Charles produced his own mobile phone and started tapping at the screen. “Here's some names for you.” He pushed his phone over to Agatha.

“Good God, those entries are from all over the country!”

“Narrows it down, doesn't it? Don't suppose someone from Scotland will come all the way down here to steal a goat?”

“No, you're right, that's unlikely. I'll focus on the fairly local listings.” She produced a notebook and a pen from her handbag and started copying the names from Charles' phone.

When Charles' excused himself to head for the gents', Agatha paid for her own food and drink, scribbled a brief excuse ('Sorry, had to dash off.') on a napkin and left. It still annoyed her that Charles had only wanted to go for lunch in the hope of an interesting murder case to solve. She'd probably not see him for another two months now, until he got bored again.

Gloomily she headed back to the office to check out the goat farmers' names she had copied from the entry list. Only three lived within a fifty mile radius of Mircester. Still, she wouldn't make it to all of them today, so instead she started googling their names.

The first name she tried had only few hits. A couple of mentions for prize shows, mostly entry lists and results. His goat always seemed to be placed in the mid-field. Not a strong competition for Mr. Wooller's Diana, which made him an unlikely culprit. Unless there was a personal feud of some kind. She made a note to ask Mr. Wooller about it.

The next name on her list seemed more promising, at least at first. While Mr. Cooper's goat Bernice had been a strong contender in several events and even a two-time winner, she found an article from a local newspaper about the farm being sold five months ago; including the prize-goat Bernice, the article pointed out. When she attempted to google the goat, she found it had not been entered in any competitions since.

The last name on her list was a local farmer called Monsted. His farm was just on the other side of Carsley. His name brought up the usual show listings, an obituary for a Margaret Monsted, who, going by her birthday, probably had been his mother, and a mention of a legal dispute concerning the boundary of his and his neighbour's land. Agatha was willing to discount him as well, after all this was someone who settled his arguments in court. But then she read the article on the dispute and found Mr. Monsted had been sued by his neighbour, not the other way around. Also, the neighbour, Mr. Carrington, had won his case. Maybe Mr. Monsted wasn't all that law-abiding after all?

All her research had taken time, though, and she decided not to bother with any farm visits today. Instead, she dialled Mr. Wooller's number to ask him about the three farmers. He didn't answer his phone. 'Probably out milking the goats or something,' Agatha mused as she put the phone down again.

While Agatha still pondered how to proceed, Toni came in to tell her the good news: Another cat had been returned to its happy and grateful owners.

“You look beat,” she said after Agatha had congratulated her on another quick result. “Why don't you call it a day and go home?”

“Yes, I might do just that,” Agatha agreed. She'd been up far too early and farms and all their muck always wore her out. No matter how long she'd lived in Carsley now, farming was something she, as a city girl, just couldn't get used to.

She dropped in on Mrs Bloxby on her way home, though. The vicar's wife was always willing to listen, and Agatha felt she needed to offload her anger at Charles on someone. Her friend made all the right noises and Agatha felt better by the time she left. She was looking forward to playing with her cats and enjoying a quiet evening. She'd pamper herself with a hot bath before turning in early with a good book. And a good glass of wine.

But as is so often the case in life, Agatha's best-laid plans soon went out the window. She was in for a surprise in the form of Charles waiting for her in the kitchen. Something was simmering in a pot on her stove, one of the least-used items in her cottage. Whatever was in the pot, it smelled good.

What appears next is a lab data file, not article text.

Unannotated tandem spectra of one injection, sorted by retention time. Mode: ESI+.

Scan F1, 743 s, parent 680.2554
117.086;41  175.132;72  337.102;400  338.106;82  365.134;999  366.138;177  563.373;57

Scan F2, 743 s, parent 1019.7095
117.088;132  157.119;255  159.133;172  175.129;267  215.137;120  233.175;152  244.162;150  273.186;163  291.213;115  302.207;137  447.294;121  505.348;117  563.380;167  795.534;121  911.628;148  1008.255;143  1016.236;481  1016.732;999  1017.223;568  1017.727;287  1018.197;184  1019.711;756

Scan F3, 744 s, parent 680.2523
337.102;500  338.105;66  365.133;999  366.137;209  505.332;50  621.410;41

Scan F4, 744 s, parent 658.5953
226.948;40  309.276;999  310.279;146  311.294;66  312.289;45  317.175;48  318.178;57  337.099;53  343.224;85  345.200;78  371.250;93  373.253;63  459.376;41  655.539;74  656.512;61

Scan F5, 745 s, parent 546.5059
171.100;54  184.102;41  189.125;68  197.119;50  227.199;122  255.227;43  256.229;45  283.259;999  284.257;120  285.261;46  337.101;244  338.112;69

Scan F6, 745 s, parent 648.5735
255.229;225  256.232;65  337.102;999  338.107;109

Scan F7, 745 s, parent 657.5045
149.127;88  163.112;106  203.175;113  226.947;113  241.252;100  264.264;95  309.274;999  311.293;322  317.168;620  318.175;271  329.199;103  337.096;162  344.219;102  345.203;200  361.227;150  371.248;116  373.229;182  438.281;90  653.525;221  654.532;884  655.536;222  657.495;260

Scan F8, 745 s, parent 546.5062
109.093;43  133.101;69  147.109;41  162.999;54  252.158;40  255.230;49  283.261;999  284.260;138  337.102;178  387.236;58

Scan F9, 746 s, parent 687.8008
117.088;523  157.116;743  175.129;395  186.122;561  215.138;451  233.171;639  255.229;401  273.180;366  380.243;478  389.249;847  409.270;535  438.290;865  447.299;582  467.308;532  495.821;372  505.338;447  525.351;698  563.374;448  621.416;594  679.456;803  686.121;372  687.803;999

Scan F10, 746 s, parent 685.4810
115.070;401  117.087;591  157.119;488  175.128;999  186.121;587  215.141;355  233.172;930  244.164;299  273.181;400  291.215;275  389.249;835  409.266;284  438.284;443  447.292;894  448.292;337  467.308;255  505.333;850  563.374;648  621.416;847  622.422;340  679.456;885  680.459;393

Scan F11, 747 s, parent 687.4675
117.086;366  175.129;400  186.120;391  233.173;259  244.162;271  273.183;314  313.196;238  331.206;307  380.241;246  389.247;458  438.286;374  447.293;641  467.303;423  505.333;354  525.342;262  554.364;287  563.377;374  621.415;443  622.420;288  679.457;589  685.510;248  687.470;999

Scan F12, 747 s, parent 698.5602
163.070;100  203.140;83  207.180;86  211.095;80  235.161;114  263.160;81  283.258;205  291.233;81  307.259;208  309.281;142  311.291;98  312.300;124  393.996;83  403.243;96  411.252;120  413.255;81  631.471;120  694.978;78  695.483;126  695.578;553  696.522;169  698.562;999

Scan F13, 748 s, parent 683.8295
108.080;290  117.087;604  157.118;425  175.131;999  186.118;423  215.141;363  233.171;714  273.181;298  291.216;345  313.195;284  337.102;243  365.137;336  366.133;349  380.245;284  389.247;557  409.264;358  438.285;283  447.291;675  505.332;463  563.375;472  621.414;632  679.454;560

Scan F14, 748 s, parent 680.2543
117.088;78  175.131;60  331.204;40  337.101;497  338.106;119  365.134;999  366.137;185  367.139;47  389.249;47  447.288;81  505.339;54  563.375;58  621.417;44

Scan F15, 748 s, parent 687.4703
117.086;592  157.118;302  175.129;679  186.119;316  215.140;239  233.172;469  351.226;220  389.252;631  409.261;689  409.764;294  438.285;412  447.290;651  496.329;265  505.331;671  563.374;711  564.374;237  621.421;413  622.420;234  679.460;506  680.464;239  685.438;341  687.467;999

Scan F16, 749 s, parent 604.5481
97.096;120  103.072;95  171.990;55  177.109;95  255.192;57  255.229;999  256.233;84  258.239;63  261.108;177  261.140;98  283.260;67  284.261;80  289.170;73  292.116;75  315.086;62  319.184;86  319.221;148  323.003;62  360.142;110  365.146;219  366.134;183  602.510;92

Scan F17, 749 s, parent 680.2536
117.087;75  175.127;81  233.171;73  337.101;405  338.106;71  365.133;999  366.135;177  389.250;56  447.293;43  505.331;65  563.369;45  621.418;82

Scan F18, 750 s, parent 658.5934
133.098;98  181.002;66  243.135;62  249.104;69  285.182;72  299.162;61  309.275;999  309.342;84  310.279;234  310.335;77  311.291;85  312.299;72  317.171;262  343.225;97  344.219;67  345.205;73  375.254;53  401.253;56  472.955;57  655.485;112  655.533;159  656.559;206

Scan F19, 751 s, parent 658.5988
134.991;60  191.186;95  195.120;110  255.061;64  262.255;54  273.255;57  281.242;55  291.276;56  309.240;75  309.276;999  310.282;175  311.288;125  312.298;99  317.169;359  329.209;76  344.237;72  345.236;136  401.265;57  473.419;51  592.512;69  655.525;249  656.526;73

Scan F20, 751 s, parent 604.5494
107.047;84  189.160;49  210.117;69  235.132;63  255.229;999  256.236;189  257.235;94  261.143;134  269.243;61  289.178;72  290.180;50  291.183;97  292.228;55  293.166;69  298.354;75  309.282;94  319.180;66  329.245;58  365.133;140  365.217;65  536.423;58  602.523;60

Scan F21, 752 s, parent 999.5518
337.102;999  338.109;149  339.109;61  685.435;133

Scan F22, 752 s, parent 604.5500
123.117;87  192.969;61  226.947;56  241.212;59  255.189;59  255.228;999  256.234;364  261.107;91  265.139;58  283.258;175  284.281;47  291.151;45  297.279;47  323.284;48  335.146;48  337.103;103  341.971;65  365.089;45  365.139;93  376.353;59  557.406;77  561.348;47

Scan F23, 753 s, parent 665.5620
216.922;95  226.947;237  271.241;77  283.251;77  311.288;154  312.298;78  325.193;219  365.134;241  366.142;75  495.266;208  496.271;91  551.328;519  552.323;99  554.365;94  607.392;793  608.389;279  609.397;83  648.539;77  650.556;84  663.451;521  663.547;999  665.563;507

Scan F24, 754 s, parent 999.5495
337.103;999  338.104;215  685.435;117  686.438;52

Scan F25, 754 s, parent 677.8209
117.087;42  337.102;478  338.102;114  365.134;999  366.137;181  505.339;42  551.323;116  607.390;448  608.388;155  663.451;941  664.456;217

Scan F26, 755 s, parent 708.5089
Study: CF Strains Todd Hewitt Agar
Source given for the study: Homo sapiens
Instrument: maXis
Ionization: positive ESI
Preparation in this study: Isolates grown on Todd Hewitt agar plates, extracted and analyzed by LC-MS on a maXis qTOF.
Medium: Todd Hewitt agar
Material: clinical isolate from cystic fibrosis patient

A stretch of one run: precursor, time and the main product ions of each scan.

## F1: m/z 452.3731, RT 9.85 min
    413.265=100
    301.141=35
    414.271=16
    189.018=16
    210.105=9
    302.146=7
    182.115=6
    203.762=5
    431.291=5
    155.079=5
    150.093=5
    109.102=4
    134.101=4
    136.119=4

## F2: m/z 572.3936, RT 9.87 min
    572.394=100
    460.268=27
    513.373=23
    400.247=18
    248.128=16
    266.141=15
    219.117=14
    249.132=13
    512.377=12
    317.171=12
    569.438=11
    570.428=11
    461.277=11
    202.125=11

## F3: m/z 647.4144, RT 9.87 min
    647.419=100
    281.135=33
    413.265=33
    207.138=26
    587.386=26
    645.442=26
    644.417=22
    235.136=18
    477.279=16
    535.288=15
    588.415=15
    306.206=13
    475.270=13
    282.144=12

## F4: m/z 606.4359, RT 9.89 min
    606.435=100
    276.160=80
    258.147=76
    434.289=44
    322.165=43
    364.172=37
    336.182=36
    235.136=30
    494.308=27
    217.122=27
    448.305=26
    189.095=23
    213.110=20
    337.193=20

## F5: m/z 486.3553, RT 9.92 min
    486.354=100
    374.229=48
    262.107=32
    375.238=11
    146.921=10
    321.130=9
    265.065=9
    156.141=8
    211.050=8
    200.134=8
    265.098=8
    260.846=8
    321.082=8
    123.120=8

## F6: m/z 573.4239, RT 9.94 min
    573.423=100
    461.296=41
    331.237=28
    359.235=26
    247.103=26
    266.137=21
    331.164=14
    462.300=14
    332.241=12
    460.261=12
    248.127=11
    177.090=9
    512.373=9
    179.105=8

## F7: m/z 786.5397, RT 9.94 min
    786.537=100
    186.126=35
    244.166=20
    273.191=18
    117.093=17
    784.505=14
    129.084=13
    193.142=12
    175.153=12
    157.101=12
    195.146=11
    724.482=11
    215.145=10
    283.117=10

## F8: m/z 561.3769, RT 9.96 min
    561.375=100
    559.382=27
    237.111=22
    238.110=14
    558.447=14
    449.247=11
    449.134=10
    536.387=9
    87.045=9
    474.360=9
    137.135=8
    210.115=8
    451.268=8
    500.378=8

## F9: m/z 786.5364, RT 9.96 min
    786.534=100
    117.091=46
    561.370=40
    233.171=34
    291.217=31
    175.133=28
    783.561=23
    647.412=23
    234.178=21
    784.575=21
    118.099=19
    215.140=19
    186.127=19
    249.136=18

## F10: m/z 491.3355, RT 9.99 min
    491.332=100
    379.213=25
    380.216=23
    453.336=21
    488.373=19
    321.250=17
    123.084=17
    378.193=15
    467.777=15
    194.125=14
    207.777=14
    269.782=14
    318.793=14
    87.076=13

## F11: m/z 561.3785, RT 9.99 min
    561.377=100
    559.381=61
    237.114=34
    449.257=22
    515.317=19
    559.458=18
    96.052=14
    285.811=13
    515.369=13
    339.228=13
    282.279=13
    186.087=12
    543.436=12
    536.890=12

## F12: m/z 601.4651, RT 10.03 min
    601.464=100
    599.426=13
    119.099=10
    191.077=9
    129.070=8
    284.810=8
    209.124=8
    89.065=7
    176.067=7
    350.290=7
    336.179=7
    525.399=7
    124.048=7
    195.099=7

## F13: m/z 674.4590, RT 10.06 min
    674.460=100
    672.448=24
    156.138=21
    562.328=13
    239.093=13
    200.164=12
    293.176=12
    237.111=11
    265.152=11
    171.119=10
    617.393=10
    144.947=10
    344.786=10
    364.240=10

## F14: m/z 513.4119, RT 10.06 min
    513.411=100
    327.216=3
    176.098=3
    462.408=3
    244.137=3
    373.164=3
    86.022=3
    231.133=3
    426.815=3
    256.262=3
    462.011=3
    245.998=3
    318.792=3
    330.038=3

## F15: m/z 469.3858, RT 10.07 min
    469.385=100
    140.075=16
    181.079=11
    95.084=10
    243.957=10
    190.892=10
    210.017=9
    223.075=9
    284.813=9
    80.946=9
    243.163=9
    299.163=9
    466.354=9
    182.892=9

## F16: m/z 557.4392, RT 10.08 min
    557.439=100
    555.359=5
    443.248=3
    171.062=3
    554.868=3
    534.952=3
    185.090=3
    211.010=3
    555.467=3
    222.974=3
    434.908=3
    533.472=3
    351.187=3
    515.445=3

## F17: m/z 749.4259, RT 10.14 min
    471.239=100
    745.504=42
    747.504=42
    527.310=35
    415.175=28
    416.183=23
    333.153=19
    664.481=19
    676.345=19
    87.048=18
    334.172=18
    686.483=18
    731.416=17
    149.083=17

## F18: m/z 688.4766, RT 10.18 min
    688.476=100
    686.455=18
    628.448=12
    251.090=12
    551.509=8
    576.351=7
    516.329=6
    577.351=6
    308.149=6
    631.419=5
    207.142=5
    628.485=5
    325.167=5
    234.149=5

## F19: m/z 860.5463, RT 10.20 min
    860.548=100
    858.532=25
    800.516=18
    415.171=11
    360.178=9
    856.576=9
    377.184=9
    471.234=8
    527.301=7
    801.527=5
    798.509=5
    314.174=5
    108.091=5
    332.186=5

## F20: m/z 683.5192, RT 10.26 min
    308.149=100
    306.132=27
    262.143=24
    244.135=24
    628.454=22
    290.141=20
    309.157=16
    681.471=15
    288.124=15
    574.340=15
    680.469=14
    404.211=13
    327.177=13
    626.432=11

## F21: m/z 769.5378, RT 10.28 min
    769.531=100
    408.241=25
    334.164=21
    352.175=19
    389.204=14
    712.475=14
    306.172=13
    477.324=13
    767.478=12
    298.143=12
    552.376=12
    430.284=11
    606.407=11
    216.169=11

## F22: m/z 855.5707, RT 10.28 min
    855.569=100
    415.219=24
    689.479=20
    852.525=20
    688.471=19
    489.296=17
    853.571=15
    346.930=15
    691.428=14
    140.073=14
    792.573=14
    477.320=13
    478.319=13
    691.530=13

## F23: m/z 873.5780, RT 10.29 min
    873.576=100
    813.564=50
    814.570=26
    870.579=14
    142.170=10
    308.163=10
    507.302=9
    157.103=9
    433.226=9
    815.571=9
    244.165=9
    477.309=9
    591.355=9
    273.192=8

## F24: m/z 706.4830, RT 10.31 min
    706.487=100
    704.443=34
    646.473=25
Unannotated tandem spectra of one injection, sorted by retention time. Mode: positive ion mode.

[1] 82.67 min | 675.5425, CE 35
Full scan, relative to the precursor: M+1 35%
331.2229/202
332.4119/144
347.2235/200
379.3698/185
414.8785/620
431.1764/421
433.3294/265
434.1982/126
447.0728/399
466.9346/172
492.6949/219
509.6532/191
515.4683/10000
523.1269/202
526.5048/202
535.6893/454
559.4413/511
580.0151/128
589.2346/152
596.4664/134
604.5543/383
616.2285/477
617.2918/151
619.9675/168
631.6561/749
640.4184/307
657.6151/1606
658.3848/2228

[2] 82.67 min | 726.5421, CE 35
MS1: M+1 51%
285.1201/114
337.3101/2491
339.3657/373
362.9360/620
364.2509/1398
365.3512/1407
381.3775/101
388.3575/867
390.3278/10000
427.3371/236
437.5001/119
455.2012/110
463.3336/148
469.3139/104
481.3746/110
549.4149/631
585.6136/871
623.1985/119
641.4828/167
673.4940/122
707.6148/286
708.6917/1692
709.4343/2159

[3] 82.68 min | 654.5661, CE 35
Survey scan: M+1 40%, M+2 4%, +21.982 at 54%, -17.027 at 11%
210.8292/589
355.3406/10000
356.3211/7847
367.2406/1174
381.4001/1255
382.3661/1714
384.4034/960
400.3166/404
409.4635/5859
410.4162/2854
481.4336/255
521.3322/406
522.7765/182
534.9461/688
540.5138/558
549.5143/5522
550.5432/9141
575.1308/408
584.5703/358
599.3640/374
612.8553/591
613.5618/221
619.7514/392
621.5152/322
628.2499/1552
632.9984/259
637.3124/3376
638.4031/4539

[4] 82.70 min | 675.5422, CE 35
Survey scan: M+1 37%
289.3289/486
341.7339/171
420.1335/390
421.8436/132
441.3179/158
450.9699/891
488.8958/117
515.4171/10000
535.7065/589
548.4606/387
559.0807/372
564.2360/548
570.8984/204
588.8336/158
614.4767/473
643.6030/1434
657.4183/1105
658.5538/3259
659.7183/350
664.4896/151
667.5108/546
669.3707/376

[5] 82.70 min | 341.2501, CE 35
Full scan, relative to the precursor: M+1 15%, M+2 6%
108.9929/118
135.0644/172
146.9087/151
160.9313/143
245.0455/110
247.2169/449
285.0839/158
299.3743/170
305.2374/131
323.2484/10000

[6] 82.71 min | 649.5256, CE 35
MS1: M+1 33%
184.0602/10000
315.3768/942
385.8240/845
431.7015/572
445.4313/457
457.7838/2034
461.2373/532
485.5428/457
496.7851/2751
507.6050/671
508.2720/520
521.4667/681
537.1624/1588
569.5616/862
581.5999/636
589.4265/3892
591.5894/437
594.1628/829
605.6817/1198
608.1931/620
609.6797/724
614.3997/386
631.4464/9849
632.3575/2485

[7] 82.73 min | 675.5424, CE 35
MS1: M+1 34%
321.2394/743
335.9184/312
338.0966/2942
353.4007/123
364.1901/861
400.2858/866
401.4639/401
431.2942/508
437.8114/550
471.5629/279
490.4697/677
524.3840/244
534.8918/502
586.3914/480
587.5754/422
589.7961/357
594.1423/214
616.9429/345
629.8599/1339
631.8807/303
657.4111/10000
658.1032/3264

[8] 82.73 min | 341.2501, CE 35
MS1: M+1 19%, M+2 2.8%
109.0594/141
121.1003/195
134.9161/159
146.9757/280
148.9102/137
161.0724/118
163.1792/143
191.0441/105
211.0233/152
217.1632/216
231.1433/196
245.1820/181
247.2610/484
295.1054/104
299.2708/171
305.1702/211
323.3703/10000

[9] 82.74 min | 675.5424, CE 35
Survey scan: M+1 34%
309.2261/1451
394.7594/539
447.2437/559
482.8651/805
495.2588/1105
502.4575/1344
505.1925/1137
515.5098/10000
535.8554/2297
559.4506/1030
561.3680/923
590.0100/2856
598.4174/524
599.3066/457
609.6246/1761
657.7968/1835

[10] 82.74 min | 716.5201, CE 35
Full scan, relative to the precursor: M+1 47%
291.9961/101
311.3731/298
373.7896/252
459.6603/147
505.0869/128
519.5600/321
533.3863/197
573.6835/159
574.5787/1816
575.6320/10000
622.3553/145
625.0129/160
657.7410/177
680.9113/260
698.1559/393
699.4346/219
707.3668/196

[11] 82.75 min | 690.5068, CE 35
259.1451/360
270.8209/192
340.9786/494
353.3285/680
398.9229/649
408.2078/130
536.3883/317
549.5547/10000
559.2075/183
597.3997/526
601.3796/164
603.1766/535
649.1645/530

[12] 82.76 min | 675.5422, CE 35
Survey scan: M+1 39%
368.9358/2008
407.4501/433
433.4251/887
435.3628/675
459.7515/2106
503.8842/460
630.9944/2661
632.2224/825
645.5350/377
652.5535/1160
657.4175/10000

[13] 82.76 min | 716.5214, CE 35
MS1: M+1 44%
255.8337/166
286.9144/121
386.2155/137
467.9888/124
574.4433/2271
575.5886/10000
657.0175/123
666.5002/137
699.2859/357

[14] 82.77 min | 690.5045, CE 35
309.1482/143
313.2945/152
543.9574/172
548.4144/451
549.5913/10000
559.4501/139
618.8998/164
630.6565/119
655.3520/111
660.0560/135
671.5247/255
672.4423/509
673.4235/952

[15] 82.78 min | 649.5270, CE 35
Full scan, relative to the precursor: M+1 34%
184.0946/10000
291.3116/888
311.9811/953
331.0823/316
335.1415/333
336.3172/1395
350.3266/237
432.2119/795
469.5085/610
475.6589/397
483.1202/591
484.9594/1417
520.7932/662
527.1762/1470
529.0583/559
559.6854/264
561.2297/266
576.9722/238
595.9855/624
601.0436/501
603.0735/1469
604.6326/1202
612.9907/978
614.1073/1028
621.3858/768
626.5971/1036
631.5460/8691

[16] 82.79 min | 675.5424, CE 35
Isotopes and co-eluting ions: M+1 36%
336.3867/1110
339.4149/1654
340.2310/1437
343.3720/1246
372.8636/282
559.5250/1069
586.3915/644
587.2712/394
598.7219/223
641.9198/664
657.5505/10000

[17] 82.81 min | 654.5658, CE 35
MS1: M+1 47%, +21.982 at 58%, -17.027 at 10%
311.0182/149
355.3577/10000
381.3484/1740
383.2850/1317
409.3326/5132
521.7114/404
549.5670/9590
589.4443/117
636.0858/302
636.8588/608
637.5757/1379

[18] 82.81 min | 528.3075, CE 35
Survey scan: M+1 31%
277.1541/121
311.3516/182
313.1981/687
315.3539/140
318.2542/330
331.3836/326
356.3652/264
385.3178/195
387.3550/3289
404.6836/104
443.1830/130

“Thought you could do with some cheering up after all the goat-business,” Charles declared as he handed her a glass of wine.

'And I thought he'd have gone straight back home, with no murder to solve,' Agatha thought guiltily as she accepted the glass. “Thank you. That's very thoughtful of you.”

“Think nothing of it.” Charles turned up the heat of the stove a little. “Dinner in fifteen minutes.”

“You know I have perfectly acceptable food in the freezer that takes a lot less work?”

“I know the things that pass for food in your mind,” Charles retorted. “I prefer something other than a microwaved lasagne.”

Agatha watched him as he stirred whatever was in the pot. The man managed to look neat even with a dish-towel tucked into his trousers as a make-do apron.

She left her glass on the counter and headed for the door. “I'll quickly get changed. I feel like these clothes still smell of farm-muck.”

“Don't be too long,” Charles called after her.

Upstairs, Agatha peered into her guest-room and found Charles had made himself at home in there, as was his custom to do unannounced and without asking for permission.

Was his cooking just another distraction for Charles? A way to beat his boredom? Or had he really been thinking of her? Had she done him wrong?

She made an effort, put on a fresh skirt and blouse, brushed her hair to a gleam, and touched up her make-up before she went down to the kitchen.

Charles had set out plates by now and was cutting something on a chopping board. She was amazed he managed to find all these items in her kitchen as she never bothered to use them. You could buy your bread sliced, dinner usually was something she only heated in the microwave and other than that, she only needed her kitchen for making coffee and chit-chat. So she never had any use for pots or chopping boards. They must have been gathering dust in one of the cabinets.

“Sit down, dinner won't be a minute,” Charles ordered without looking up.

Agatha did as she was told and picked up her glass of wine, taking a sip.

When Charles slid a plate with steaming food in front of her not long after, she studied it curiously. “What is it?”

“Rigatoni with eggplant, mushrooms and goat cheese. Fits the occasion, doesn't it?”

Agatha had to laugh. “Goat cheese?!”

“Perfect pick-up food for detectives annoyed by looking for stolen goats. Any luck with the names, by the way?”

“Let's not talk about that now. I'd like to forget about stinking farms for a while.”

“Okay,” Charles agreed and slid onto the chair opposite her.

The food was delicious, Agatha had to admit, and Charles had managed to make her laugh for the first time that day. Maybe he wasn't here only because he was bored after all. She knew he'd vanish again just as quickly and abruptly as he had arrived, but maybe, just for this evening, she'd forget about that and enjoy his company.

“Were you planning to stay the night?” She asked.